I am going to be in the East coast — NYC, Edison NJ, Boston, Washington DC, and Philadelphia — over the next two weeks. I am making a couple of presentations at the Global Dharma Conference in Edison NJ. My presentations are on Sunday 13th Sept. Aside from that, my colleague Rajesh Jain and I will be traveling to meet people, visit institutions and universities such as George Mason University, Johns Hopkins, Columbia, MIT etc. I may even go visit the Brookhaven National Labs in Long Island for a bit.
Blogging, which is any case very slim, will get even sparser. Be well, go good work and keep in touch.
From Prager University: Was the Constitution written in a way that was designed to protect freedom and limit the government’s size? Has it been effective in doing that? And what’s the Supreme Court’s record when it comes to protecting our rights? Robert George, Professor of Jurisprudence at Princeton University, answers these questions and more.
Sure, Indians are better known for being high-powered CEOs in foreign corporations than Pakistanis. Pakistanis tend to specialize more in the “peaceful” pursuits of high-powered terrorism, which is consistent with the fact that Pakistan is built on the peaceful foundation of the Religion of Peace. So naturally Pakistanis spread peace around the world.
As the population of the Religion of Peace grows in any place, it becomes more peaceful. In time, peace finally reigns. Syria is getting more peaceful by the day, to the point that people cannot take any more peace and are fleeing Syria. Heartbreaking stories of people drowning is merely the froth on a deep ocean of peace.
Enough of the Religion of Peace.
Time to once again ponder the question. Indians are obviously not incapable or stupid. So why are so many forced to migrate out of India to become successful? What’s it about India that Indians find it hard to be successful in India?
I have been poking around in The Federalist Papers recently. Written between October 1787 and August 1788, they are “a collection of 85 articles and essays written by Alexander Hamilton, James Madison, and John Jay promoting the ratification of the United States Constitution.” Fascinating stuff. (The complete collection is here at the Library of Congress.) Here’s a bit from James Madison, Federalist, no. 39, on the matter of what a republic is:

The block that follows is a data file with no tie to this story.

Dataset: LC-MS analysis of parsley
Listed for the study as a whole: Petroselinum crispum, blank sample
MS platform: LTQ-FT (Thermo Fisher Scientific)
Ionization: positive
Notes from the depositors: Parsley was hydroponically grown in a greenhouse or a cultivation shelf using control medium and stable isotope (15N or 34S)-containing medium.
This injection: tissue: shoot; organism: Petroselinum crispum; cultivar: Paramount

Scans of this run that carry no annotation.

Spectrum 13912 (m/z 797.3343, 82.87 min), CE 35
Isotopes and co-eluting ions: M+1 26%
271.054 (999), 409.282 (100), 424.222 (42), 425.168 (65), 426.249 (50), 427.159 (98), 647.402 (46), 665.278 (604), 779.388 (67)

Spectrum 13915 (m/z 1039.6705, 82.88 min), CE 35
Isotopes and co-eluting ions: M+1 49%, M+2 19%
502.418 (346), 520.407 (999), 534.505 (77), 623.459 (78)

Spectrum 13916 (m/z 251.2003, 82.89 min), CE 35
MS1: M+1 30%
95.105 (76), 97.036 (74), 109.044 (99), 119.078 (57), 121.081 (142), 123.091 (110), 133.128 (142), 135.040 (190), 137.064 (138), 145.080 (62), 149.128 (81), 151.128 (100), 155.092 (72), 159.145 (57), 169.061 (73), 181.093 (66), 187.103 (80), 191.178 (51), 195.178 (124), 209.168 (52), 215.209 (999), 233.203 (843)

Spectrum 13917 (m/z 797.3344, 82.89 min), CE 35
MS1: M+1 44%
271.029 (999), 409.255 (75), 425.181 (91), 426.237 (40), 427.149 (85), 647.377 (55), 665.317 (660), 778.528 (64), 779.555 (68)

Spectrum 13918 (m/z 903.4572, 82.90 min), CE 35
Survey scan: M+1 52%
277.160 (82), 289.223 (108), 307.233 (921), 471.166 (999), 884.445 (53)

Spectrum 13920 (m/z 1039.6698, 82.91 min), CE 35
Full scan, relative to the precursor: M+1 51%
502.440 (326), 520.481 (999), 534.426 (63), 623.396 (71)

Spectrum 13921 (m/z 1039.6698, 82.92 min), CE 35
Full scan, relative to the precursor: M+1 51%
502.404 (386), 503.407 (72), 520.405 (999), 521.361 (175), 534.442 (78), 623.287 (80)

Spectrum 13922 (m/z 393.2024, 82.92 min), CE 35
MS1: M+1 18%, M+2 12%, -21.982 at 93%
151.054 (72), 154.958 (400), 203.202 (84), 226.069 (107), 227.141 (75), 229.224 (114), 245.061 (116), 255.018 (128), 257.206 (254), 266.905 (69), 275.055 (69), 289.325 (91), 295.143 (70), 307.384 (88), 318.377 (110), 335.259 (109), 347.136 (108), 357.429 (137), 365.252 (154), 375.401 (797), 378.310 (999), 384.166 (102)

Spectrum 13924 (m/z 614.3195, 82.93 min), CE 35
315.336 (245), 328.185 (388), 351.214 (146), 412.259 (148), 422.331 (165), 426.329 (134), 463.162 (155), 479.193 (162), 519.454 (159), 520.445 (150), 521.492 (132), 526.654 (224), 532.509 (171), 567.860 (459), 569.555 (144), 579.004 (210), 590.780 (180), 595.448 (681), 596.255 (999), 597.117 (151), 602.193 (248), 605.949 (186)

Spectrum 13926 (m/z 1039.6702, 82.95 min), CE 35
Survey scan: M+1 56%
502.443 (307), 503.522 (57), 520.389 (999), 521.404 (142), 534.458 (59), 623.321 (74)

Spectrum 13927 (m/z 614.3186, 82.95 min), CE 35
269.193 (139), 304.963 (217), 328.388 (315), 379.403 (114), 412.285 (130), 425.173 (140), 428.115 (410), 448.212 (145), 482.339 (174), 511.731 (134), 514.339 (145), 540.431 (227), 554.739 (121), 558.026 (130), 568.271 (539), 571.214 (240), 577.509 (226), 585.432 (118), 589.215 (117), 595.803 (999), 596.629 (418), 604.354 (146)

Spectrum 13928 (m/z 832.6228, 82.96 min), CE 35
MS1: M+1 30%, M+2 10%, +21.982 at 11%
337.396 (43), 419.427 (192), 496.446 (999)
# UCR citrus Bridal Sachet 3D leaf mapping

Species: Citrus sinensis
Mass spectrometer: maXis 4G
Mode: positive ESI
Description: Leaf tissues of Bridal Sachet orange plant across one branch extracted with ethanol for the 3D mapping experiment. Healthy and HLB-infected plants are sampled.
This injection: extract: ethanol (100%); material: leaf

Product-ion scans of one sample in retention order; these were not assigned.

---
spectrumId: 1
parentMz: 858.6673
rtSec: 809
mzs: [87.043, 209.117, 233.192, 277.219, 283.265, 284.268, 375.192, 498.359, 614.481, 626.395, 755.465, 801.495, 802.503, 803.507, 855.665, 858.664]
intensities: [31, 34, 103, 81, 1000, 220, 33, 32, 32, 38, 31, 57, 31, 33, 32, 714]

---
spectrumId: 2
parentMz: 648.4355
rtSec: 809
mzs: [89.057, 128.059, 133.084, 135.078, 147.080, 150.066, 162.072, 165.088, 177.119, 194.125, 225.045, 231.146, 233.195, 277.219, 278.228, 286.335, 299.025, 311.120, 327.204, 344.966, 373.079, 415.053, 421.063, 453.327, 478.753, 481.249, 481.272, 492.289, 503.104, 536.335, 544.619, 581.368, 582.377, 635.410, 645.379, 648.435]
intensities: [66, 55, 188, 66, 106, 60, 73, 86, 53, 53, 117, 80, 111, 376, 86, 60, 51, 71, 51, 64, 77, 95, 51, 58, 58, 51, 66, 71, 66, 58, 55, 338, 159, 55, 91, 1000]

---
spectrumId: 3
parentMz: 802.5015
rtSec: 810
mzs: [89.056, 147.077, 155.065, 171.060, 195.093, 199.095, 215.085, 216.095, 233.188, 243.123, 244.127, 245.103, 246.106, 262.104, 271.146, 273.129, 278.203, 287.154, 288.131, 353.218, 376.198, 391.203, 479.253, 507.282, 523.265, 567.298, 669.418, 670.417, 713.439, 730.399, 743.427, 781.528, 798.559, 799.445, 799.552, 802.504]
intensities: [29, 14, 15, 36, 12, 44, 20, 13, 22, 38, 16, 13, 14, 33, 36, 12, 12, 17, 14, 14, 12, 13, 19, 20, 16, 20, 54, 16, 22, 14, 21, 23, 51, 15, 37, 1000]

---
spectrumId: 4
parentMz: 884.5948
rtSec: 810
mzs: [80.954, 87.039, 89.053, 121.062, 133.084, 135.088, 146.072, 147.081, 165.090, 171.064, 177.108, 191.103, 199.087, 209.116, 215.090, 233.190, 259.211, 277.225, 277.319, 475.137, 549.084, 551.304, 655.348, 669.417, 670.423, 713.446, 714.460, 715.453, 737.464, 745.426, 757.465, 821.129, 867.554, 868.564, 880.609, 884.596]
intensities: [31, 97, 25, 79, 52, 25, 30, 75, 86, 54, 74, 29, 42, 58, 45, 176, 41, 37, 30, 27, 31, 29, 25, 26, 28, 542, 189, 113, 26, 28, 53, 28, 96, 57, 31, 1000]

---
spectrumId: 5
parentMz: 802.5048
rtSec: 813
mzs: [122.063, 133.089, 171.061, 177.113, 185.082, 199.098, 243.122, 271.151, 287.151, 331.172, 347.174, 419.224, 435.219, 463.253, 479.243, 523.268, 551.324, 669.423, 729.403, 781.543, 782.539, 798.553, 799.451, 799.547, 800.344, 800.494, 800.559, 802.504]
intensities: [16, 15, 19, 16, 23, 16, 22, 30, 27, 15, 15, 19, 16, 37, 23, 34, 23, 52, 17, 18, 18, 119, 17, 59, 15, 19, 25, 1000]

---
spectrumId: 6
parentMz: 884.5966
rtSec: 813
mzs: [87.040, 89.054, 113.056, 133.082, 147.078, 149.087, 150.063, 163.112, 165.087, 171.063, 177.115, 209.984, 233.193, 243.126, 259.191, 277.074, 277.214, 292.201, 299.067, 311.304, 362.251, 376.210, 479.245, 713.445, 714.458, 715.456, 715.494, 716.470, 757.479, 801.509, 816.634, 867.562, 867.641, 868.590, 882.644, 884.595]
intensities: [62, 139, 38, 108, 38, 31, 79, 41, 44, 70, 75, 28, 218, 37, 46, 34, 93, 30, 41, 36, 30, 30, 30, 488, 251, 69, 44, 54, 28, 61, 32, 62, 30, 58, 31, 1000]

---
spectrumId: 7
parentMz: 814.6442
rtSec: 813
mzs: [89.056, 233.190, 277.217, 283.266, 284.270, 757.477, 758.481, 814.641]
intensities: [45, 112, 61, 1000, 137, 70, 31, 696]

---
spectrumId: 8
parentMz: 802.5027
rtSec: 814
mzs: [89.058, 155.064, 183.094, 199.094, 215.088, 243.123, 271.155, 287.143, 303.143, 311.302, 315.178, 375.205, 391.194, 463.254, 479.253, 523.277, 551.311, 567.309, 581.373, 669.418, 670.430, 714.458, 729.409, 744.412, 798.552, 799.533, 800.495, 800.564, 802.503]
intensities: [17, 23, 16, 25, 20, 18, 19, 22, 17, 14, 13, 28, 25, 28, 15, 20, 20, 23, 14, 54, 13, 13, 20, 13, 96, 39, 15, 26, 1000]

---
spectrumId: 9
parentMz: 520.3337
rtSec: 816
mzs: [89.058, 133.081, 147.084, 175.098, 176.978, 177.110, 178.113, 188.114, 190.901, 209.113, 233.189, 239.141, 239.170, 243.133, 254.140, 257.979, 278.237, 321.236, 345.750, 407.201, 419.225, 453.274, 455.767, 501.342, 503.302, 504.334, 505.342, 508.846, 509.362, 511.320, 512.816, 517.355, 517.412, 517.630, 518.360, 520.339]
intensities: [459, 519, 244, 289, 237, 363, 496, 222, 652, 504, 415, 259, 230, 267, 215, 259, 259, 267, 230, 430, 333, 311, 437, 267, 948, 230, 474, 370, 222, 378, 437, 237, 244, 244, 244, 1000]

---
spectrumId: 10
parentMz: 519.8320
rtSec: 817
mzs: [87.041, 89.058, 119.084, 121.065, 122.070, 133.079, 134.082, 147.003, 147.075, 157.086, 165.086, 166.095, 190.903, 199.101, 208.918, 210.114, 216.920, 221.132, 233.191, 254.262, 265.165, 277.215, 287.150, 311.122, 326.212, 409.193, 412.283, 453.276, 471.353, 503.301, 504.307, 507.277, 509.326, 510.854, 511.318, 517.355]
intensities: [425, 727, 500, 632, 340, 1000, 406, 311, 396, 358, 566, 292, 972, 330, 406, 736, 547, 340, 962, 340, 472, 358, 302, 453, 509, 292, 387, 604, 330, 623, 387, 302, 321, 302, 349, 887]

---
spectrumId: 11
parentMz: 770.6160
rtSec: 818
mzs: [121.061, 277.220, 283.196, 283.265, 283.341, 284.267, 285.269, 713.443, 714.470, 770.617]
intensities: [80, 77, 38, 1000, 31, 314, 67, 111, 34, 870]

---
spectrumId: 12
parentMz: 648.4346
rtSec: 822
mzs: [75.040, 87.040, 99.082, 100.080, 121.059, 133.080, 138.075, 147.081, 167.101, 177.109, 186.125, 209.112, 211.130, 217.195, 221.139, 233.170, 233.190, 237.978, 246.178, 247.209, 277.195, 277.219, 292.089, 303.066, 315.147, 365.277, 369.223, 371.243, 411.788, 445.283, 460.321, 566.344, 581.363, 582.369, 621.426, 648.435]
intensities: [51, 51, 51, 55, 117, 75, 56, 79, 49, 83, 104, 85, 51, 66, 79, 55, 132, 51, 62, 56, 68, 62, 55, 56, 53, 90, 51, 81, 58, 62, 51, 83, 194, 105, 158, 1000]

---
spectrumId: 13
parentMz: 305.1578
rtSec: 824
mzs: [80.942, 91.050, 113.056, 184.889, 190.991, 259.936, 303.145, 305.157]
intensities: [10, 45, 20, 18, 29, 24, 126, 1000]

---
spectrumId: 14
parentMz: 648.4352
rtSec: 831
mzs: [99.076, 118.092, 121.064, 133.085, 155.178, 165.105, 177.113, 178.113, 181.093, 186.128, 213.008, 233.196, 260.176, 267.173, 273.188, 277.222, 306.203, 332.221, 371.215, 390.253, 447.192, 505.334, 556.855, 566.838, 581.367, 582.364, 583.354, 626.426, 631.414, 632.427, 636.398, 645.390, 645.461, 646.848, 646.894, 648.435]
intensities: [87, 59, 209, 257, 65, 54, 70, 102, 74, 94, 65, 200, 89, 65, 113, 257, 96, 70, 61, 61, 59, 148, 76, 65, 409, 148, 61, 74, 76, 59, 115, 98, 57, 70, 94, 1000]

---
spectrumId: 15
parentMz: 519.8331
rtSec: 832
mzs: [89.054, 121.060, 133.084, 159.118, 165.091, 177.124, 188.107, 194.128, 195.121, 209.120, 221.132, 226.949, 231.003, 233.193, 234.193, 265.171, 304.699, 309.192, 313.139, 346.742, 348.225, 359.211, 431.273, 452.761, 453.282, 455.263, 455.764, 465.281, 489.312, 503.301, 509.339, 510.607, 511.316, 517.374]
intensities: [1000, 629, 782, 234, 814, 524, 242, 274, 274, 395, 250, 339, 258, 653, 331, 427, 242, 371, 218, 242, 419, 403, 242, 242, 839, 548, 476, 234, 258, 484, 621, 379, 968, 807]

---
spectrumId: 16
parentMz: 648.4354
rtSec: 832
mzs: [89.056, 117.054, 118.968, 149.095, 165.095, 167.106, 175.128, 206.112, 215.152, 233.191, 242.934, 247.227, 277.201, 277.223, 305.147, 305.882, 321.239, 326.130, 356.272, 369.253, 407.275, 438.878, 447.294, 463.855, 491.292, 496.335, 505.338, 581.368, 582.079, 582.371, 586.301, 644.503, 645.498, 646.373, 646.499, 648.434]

. . . we may define a republic to be, or at least may bestow that name on, a government which derives all its powers directly or indirectly from the great body of the people; and is administered by persons holding their offices during pleasure, for a limited period, or during good behaviour. It is essential to such a government, that it be derived from the great body of the society, not from an inconsiderable proportion, or a favored class of it; otherwise a handful of tyrannical nobles, exercising their oppressions by a delegation of their powers, might aspire to the rank of republicans, and claim for their government the honorable title of republic.
Let’s remember that this was written around 1788. That over 225 years ago!
Indian politicians talk a very loudly talk about India being a democracy, meaning Indians have some say in what happens in India. But when it comes to reality, they are understandably reluctant to put their money where their mouth is. Indian democracy should not be limited to Indians merely having the vote for choosing who is going to be their mai-baap, to dictate to them. To be meaningful, democracy should be extended to the relatively unimportant matter of people deciding who are worthy of being honored by having major roads, schemes and institutions named after them.
So far, most of the major roads, institutions and public schemes have been named after members of the Nehru-Gandhi clan. It’s high time to change that high-handed, dictatorial method and go with a more “democratic” process. The means exist. A significant proportion of the population has the means to vote for all proposed name changes — and there’s a crying need to change all those names. Here’s my proposal. Continue Reading →
The proposed renaming of “Aurangzeb Road” into “Dr APJ Abdul Kalam Road” is doubtless an improvement. It marks a welcome transition from honoring an ancient terrible tyrant to honoring a contemporaneous much-admired administrator who passed away very recently. It could be better but one should be grateful for small mercies in an otherwise merciless world.
I briefly noted in my previous post (“Renaming Aurangzeb Road: The Tyrant“) the tyranny of Aurangzeb. Here I will consider why I believe that we could do better than renaming the road after Mr Kalam. I don’t harbor any illusions that my views will be taken seriously by anybody, least of all the hordes of “Dr” Kalam fans whose first knee-jerk reaction to my characterization of Mr Kalam is name-calling. A thick skin is the first requirement for being a contrarian. I wouldn’t get in the business of calling bullshit if I couldn’t tolerate the reaction from the purveyors of bullshit. Continue Reading →